Labour rallies against Gallant’s plans to cut and privatize public services

Written by Tracy Glynn on December 2, 2015

Rally against the cuts

About 100 people rallied against the moves by the Gallant New Brunswick government to cut and privatize public services. Photo by Tracy Glynn.

Fredericton – Labour unions rallied against the Gallant government’s proposals to cut and privatize public services on the first day back to work for New Brunswick MLAs on Dec. 1, 2015.

Patrick Colford, president of the NB Federation of Labour, Alex Bailey, president of the Fredericton District Labour Council and leaders of CUPE unions in the public sector addressed the crowd in front of the New Brunswick Legislature as MLAs entered.

Brien Watson, president of CUPE 1253 representing school bus drivers said, “We know what this is about. It’s about emptying out rural New Brunswick to rape it for shale gas and forestry.”

The New Brunswick Teacher’s Federation released a statement opposing the cuts to public education in form of more students in a classroom and fewer teachers.  The Gallant government is also proposing to privatize custodial services at schools.

The NB Common Front for Social Justice also opposes the Gallant’s cuts. “We are completely confounded by the proposals of Victor Boudreau, Minister of Health and responsible for the Strategic Program Review, when he is saying that the province needs to cut public services jobs and that privatization will help citizens of this province. How can laying off workers who are making wages above the poverty line, reducing services to the public and centralizing public services or making citizens pay for them help the more than 88,000 citizens who are right now living in poverty in our province?” asked Pauline Richard, co-chair of the Common Front.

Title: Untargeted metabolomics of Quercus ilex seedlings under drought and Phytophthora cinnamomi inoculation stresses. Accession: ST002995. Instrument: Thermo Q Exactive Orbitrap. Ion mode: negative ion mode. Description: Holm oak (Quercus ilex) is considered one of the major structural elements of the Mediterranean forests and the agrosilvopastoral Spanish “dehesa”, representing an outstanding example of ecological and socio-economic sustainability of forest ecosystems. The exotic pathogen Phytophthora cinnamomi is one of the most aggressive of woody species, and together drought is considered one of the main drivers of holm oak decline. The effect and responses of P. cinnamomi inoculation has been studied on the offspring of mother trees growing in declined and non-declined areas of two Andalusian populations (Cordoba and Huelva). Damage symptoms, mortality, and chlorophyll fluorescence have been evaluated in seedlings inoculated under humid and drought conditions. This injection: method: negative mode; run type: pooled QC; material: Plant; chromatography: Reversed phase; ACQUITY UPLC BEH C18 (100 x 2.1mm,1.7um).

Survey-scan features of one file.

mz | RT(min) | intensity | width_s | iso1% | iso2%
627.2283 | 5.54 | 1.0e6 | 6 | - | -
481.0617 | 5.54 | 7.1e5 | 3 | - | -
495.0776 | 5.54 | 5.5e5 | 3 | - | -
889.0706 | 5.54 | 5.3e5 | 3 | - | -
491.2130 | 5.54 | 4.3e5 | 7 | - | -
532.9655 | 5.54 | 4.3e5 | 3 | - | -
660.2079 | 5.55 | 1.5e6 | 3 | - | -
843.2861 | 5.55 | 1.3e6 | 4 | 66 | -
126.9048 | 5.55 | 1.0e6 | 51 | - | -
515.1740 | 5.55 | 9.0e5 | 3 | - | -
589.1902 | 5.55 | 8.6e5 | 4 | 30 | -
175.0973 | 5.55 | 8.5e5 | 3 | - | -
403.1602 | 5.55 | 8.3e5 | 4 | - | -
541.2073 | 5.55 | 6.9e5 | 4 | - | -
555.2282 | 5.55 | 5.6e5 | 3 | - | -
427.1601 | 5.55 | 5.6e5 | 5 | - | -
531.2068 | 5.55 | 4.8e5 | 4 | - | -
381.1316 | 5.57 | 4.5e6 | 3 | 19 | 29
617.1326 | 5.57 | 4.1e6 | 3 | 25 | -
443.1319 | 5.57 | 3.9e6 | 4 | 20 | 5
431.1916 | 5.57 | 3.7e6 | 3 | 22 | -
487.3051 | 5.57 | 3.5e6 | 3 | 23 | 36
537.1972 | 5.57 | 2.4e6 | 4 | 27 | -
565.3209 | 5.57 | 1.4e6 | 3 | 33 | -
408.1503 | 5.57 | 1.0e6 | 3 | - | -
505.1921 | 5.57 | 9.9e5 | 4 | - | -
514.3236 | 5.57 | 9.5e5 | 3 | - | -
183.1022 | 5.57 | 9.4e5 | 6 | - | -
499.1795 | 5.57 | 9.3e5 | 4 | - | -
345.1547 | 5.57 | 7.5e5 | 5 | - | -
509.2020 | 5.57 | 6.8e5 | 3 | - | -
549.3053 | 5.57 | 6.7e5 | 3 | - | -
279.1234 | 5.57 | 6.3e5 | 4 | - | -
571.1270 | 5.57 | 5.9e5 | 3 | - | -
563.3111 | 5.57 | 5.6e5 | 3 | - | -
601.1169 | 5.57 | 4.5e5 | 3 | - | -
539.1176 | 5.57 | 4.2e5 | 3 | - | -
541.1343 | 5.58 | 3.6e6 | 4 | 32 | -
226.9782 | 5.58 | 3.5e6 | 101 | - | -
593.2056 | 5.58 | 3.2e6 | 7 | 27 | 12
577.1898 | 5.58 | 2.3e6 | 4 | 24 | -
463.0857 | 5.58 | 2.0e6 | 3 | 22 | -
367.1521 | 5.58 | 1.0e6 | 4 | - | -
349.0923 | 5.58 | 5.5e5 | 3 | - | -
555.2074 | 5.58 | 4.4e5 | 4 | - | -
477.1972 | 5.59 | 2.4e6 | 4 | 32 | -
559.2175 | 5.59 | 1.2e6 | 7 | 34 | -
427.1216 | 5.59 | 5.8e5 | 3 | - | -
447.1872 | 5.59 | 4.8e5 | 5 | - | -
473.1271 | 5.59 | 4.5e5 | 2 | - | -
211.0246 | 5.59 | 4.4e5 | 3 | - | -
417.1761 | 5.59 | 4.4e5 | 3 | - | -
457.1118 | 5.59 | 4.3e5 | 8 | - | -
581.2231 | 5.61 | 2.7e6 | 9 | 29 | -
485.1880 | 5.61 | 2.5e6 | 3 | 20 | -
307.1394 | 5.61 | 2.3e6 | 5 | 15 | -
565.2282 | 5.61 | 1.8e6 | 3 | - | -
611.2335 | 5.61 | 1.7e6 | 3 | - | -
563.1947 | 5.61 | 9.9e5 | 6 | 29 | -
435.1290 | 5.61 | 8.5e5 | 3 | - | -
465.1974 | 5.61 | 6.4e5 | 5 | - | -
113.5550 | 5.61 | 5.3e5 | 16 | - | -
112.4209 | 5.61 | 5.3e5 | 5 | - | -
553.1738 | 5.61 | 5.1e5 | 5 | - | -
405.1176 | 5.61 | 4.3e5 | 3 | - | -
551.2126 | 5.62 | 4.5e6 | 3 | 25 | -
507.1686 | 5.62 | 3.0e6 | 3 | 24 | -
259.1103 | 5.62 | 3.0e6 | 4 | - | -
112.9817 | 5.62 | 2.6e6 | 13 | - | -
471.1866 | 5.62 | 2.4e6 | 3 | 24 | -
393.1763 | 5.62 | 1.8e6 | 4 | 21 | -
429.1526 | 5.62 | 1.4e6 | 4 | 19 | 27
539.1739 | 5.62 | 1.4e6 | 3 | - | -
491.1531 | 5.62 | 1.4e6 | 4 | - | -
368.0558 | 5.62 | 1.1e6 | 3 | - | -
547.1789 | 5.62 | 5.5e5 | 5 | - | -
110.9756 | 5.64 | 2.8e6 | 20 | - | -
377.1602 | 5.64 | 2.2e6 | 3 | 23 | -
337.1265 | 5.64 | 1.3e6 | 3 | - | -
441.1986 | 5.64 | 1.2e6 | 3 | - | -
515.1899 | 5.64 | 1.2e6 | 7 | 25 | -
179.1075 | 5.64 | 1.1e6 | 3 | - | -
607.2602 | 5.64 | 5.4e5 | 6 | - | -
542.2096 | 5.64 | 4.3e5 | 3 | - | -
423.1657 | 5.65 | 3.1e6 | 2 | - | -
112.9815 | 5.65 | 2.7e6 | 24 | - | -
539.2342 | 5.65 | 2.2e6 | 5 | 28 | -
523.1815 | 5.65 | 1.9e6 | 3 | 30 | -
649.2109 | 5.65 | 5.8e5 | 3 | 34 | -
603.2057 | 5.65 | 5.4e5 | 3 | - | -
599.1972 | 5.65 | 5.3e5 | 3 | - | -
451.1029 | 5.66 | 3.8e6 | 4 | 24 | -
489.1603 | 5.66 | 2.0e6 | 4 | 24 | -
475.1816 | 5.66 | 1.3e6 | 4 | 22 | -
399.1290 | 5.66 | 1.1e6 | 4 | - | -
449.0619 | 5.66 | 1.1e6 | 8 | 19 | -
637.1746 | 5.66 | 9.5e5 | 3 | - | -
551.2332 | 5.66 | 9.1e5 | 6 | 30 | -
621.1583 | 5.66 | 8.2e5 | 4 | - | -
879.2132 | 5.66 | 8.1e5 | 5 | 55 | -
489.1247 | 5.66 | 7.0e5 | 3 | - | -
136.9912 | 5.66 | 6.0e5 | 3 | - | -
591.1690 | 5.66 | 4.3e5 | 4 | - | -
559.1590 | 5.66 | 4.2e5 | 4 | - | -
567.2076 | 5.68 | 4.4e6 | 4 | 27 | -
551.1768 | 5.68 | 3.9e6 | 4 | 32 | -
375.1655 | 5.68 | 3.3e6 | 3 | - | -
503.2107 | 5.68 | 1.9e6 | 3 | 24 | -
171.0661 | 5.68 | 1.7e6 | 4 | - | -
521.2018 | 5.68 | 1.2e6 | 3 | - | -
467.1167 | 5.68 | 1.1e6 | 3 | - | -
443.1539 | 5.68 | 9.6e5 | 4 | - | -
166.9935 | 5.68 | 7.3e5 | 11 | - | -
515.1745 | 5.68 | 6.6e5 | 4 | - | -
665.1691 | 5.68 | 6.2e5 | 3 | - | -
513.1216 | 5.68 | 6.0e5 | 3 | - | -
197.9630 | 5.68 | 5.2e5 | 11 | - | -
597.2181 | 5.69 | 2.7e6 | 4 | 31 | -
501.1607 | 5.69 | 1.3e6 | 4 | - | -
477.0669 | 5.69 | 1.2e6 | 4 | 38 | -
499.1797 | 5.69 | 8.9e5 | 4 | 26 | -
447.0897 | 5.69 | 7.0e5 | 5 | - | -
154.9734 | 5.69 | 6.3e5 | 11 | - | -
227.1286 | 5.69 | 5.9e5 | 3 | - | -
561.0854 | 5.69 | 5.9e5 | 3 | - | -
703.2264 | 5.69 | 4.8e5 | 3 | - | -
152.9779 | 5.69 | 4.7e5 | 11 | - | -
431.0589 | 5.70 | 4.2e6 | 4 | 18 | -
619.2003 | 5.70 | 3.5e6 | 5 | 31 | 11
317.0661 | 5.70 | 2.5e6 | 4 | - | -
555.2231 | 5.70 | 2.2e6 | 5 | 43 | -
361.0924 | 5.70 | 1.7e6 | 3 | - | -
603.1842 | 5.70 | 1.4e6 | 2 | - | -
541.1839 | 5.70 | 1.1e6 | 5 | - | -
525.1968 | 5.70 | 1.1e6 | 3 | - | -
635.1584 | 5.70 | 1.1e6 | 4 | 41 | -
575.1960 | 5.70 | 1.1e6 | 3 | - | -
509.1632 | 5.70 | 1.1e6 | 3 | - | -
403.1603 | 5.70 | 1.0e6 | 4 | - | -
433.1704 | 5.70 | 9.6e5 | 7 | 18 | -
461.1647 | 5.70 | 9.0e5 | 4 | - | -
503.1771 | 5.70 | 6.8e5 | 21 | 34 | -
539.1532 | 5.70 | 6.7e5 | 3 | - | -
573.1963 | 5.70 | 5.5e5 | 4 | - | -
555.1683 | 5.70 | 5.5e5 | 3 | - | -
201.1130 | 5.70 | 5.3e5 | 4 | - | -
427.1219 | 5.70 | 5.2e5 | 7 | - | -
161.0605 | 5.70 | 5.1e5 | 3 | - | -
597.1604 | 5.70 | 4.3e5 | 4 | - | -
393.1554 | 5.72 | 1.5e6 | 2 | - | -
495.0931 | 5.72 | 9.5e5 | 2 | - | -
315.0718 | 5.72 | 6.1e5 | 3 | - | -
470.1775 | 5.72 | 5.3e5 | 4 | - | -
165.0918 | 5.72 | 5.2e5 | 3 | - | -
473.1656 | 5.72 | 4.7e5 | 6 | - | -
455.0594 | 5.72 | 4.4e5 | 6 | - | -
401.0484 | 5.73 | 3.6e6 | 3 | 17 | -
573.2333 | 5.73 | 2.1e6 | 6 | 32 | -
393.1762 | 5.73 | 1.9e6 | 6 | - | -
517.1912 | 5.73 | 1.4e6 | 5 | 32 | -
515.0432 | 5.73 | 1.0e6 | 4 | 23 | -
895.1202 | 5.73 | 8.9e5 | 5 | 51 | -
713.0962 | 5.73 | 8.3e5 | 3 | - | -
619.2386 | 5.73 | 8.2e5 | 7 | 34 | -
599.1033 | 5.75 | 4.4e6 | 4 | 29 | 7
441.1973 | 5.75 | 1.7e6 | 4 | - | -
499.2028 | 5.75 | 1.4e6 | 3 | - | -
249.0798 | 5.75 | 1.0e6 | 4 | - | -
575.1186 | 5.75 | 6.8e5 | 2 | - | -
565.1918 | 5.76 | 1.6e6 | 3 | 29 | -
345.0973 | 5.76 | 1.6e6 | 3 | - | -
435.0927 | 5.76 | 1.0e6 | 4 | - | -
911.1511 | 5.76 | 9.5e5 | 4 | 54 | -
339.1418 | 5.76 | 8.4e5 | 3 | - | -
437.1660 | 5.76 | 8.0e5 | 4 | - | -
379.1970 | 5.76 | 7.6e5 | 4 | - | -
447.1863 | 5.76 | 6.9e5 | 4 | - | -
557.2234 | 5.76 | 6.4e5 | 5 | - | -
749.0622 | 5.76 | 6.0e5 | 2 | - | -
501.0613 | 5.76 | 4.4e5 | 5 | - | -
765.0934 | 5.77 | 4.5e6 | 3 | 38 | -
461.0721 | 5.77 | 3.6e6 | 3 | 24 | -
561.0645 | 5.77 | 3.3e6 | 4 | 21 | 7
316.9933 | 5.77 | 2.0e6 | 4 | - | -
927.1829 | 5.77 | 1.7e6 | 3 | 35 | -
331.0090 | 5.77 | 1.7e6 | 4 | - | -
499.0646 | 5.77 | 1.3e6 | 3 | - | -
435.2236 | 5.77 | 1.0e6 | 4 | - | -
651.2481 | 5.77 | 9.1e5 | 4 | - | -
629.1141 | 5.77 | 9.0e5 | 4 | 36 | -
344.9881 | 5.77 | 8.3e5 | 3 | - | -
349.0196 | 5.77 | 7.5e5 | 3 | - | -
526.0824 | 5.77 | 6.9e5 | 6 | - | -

“Public services are an essential component of the fight against poverty because they are universal, accessible and free. Citizens living in poverty needs, perhaps more than others, access to public services like health care. These citizens can’t afford to travel long distance for public services if they leave their region or are  centralized in urban centers. They don’t have extra money in their budget to pay for services if they are privatized. The reality will be an ever increasing financial burden on them and their family and a lack of much needed services,” argues Joanne Petitpas, the other co-chair of the Common Front, the province’s largest anti-poverty coalition.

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